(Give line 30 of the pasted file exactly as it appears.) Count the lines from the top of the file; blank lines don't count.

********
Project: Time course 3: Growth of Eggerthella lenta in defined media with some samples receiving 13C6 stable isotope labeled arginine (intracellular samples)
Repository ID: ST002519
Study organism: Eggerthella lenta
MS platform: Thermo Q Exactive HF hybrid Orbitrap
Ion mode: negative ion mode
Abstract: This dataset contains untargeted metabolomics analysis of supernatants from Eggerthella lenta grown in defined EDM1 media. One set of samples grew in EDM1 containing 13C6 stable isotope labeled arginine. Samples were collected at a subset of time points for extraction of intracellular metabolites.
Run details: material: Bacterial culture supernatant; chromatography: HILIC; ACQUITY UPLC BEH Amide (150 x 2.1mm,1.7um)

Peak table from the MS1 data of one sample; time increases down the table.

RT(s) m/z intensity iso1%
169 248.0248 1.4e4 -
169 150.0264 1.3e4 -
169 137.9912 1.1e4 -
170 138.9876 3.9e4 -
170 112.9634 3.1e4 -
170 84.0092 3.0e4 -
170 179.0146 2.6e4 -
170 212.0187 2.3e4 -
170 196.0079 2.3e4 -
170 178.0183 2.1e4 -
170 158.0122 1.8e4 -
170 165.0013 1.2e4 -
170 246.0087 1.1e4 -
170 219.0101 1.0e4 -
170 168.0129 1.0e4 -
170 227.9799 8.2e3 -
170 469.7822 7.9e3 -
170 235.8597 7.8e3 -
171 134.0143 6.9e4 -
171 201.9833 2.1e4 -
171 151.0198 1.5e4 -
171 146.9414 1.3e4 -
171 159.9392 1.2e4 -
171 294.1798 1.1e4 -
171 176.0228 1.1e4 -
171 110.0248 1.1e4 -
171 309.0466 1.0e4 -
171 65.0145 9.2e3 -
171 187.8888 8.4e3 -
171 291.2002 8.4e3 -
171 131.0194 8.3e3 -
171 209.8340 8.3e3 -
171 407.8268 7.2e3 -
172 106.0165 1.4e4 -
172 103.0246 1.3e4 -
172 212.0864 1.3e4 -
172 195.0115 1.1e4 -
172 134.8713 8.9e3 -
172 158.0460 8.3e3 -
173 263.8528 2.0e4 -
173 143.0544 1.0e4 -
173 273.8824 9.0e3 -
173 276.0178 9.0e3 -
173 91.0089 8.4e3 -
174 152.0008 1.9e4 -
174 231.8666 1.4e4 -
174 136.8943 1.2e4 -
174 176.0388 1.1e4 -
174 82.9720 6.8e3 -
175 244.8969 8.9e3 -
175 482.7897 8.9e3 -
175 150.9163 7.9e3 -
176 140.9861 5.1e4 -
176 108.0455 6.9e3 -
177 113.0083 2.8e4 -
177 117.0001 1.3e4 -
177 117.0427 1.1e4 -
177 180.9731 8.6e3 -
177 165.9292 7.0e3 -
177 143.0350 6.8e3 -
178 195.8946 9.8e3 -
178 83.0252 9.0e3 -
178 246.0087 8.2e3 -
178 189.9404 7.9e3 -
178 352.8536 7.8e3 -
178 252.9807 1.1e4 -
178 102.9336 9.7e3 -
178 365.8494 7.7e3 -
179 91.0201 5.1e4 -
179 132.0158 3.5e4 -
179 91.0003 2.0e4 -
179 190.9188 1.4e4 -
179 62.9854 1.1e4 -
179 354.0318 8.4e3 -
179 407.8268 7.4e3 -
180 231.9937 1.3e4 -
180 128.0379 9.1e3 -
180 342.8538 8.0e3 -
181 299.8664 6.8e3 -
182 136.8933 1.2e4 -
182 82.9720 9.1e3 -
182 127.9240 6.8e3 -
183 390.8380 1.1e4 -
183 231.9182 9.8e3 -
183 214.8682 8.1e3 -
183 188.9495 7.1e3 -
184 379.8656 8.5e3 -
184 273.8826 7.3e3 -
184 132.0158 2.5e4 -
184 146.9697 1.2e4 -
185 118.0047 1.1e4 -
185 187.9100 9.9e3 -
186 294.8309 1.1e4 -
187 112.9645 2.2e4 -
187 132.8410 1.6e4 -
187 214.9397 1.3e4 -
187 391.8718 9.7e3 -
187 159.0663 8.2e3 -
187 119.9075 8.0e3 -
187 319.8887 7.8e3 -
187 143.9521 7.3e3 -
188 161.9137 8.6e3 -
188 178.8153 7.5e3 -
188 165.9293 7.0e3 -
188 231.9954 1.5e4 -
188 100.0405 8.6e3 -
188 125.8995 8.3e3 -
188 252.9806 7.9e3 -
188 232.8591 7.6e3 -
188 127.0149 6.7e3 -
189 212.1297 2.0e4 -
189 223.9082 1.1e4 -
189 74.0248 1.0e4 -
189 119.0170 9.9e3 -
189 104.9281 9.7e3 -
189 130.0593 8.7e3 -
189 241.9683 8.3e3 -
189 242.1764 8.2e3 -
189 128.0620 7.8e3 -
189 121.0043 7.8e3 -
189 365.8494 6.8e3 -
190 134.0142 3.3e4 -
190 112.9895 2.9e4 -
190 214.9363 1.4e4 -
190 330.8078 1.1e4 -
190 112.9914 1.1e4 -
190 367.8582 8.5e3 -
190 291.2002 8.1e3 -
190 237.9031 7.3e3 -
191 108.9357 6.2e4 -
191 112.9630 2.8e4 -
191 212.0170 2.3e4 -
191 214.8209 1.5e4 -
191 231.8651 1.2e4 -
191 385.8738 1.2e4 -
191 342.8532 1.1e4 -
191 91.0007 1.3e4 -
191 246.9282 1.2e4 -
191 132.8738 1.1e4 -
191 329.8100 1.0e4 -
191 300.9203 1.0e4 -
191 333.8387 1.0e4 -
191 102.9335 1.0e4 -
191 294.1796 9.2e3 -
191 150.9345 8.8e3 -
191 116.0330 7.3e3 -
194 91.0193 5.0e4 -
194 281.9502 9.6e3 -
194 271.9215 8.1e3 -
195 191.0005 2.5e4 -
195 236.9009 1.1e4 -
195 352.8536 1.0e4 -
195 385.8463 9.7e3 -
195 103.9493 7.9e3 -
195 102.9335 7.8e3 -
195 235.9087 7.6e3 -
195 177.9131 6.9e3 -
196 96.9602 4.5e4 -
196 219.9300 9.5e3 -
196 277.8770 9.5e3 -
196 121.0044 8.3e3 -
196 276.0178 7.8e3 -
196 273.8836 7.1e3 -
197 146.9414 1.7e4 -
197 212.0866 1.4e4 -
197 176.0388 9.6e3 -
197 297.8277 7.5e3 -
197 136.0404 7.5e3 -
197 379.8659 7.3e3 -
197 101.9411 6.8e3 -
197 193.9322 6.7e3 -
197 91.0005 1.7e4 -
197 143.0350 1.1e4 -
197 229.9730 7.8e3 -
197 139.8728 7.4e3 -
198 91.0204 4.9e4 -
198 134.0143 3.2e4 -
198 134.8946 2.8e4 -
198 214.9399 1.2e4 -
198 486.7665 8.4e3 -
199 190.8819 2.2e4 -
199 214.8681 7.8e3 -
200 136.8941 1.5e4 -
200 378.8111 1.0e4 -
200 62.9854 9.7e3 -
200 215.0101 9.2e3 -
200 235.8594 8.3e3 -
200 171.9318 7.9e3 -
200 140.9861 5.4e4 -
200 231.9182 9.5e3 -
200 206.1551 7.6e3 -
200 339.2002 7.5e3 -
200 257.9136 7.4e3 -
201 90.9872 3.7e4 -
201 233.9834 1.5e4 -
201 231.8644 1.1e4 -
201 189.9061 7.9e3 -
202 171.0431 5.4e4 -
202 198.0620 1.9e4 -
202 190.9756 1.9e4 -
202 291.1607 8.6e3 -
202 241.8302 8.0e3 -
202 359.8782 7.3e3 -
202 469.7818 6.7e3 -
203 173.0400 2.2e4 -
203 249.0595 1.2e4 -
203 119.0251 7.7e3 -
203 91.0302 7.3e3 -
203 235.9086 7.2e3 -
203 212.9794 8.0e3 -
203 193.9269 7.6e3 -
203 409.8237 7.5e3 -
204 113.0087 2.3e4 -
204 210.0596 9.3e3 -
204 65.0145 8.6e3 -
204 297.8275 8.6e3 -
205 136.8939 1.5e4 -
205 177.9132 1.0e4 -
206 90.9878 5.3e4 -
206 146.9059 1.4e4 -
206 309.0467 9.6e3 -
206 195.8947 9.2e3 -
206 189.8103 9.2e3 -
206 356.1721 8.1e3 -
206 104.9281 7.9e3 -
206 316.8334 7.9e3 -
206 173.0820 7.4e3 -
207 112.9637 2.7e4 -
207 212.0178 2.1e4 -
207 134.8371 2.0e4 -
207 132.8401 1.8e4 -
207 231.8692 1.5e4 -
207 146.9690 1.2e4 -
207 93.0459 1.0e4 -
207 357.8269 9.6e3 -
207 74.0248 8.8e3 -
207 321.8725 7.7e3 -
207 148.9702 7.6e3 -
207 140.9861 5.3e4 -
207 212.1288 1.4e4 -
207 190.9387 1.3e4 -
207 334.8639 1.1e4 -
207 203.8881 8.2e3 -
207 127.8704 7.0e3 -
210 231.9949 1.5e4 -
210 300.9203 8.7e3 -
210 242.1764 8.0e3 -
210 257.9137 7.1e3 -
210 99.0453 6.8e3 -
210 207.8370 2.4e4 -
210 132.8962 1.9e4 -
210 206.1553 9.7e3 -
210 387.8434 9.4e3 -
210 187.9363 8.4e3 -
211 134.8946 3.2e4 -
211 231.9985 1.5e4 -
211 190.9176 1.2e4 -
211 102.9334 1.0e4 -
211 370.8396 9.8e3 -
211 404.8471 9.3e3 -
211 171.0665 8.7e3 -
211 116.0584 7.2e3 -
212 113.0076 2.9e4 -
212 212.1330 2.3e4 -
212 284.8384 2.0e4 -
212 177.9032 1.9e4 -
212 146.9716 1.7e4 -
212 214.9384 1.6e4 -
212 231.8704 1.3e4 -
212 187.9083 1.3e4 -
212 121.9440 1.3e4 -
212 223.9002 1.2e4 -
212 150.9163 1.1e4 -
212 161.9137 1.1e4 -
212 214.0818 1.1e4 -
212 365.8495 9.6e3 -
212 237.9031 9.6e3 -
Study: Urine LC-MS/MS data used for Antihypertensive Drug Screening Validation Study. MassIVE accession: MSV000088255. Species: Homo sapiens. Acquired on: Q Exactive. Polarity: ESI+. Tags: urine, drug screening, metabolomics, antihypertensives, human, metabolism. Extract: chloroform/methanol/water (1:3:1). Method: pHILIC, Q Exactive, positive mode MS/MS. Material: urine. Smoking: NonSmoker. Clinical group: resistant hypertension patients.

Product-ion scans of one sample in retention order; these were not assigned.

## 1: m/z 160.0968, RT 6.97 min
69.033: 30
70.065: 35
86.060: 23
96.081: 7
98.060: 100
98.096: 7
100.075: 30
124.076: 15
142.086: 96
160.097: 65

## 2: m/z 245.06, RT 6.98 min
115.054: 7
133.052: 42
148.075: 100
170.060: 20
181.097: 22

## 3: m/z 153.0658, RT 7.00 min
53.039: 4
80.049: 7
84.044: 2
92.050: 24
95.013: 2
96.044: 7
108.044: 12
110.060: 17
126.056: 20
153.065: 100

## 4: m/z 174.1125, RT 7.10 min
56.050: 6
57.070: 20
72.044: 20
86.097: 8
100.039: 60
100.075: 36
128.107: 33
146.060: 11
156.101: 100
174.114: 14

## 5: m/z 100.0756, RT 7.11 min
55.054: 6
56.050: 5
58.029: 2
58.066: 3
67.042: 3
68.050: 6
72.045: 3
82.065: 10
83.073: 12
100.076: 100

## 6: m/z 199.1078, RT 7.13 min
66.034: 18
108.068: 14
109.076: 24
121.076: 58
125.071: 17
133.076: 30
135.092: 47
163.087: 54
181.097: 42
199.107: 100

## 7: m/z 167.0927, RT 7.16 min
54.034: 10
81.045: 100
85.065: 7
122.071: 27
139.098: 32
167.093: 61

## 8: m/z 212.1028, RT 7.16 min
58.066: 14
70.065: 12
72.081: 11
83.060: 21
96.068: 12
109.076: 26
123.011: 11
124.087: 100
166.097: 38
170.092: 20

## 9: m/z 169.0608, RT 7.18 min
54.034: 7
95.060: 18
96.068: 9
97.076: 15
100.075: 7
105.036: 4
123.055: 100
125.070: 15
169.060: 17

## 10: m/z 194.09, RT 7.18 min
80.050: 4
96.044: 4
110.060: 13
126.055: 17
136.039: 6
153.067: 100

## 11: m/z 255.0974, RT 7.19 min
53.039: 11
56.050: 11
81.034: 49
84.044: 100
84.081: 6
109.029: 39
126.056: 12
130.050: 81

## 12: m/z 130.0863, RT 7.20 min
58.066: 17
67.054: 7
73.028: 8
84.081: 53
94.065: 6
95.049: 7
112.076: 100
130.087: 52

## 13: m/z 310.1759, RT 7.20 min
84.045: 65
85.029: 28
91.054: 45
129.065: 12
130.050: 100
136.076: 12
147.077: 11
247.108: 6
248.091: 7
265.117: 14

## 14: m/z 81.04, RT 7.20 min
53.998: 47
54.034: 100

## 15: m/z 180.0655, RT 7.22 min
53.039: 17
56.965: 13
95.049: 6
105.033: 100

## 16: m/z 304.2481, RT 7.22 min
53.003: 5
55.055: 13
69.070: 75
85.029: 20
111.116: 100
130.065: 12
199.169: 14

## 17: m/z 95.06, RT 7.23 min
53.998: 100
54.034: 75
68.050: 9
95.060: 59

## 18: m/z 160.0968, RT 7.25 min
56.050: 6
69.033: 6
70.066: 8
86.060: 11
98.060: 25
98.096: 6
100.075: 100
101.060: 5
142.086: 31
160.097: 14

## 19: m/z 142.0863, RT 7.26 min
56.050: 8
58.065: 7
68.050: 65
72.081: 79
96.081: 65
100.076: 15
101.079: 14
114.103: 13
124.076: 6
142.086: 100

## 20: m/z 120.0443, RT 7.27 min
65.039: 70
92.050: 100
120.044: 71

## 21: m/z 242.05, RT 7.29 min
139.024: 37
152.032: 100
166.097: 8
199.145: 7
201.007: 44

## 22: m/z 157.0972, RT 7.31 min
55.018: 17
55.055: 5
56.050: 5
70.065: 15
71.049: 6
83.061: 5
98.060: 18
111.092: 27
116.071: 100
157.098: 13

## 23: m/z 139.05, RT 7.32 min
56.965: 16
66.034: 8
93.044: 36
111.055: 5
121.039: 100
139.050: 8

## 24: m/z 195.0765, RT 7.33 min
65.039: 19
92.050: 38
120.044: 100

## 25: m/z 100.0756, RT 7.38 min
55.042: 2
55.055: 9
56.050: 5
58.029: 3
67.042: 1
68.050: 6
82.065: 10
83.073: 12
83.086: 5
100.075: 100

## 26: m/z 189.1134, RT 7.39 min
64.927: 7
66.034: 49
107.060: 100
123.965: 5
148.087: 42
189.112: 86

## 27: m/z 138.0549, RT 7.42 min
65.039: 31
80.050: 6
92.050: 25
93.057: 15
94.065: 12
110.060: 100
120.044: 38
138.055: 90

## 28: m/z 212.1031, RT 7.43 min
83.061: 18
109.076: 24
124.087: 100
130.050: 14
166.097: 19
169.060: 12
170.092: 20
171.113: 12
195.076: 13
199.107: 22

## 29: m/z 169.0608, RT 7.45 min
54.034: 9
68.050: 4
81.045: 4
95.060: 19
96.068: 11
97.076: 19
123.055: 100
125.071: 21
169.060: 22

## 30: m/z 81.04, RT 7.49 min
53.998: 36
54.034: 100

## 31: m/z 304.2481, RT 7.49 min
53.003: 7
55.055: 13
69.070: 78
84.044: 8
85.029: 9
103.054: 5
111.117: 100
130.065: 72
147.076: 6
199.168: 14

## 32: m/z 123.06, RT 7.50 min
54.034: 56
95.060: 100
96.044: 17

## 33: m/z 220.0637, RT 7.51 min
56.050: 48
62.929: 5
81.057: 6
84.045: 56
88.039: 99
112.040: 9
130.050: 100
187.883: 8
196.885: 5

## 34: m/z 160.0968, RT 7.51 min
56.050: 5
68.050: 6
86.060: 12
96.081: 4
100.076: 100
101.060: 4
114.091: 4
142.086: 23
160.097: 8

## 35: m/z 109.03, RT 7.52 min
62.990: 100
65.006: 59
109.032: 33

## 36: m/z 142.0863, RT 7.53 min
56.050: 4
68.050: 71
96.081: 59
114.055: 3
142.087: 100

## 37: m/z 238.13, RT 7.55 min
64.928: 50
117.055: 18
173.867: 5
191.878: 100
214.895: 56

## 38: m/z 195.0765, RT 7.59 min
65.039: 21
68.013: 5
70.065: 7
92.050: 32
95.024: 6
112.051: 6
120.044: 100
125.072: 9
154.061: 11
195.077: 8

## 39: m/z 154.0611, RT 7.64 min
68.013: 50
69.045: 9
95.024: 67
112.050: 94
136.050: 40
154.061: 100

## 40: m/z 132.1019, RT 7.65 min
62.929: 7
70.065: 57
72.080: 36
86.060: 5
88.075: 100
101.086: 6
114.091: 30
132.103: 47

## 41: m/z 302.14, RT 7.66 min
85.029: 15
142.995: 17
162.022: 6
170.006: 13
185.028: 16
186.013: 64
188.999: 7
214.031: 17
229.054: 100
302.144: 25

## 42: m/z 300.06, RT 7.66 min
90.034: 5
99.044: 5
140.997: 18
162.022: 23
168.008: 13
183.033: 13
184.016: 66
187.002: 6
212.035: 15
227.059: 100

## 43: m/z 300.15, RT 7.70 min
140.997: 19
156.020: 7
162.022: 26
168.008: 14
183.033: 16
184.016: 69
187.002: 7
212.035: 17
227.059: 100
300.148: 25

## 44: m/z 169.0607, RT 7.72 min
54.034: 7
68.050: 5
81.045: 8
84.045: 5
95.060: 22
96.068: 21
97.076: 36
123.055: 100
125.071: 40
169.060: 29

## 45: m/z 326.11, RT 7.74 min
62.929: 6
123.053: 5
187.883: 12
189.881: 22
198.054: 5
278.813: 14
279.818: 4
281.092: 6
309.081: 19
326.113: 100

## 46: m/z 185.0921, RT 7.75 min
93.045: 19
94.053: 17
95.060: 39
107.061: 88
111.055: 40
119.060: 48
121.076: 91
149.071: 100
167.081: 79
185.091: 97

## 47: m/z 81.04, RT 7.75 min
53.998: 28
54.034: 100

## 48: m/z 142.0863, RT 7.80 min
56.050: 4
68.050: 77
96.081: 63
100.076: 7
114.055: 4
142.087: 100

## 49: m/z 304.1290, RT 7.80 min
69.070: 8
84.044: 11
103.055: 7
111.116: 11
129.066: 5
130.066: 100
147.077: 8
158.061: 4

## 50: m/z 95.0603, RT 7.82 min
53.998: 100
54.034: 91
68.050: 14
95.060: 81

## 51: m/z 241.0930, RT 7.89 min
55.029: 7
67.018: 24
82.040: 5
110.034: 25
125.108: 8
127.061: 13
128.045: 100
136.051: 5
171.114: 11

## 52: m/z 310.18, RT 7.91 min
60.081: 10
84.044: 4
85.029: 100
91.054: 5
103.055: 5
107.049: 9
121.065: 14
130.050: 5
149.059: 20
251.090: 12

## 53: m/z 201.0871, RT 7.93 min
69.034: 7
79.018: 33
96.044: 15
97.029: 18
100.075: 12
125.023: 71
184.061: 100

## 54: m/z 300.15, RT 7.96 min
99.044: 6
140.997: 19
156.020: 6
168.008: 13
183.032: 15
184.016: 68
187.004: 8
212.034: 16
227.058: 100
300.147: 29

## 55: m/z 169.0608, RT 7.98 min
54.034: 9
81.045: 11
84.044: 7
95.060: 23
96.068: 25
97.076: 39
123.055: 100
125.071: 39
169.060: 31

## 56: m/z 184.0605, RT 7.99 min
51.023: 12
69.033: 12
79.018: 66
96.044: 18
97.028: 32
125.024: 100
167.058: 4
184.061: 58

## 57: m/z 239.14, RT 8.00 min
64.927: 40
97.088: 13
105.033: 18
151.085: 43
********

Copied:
171 151.0198 1.5e4 -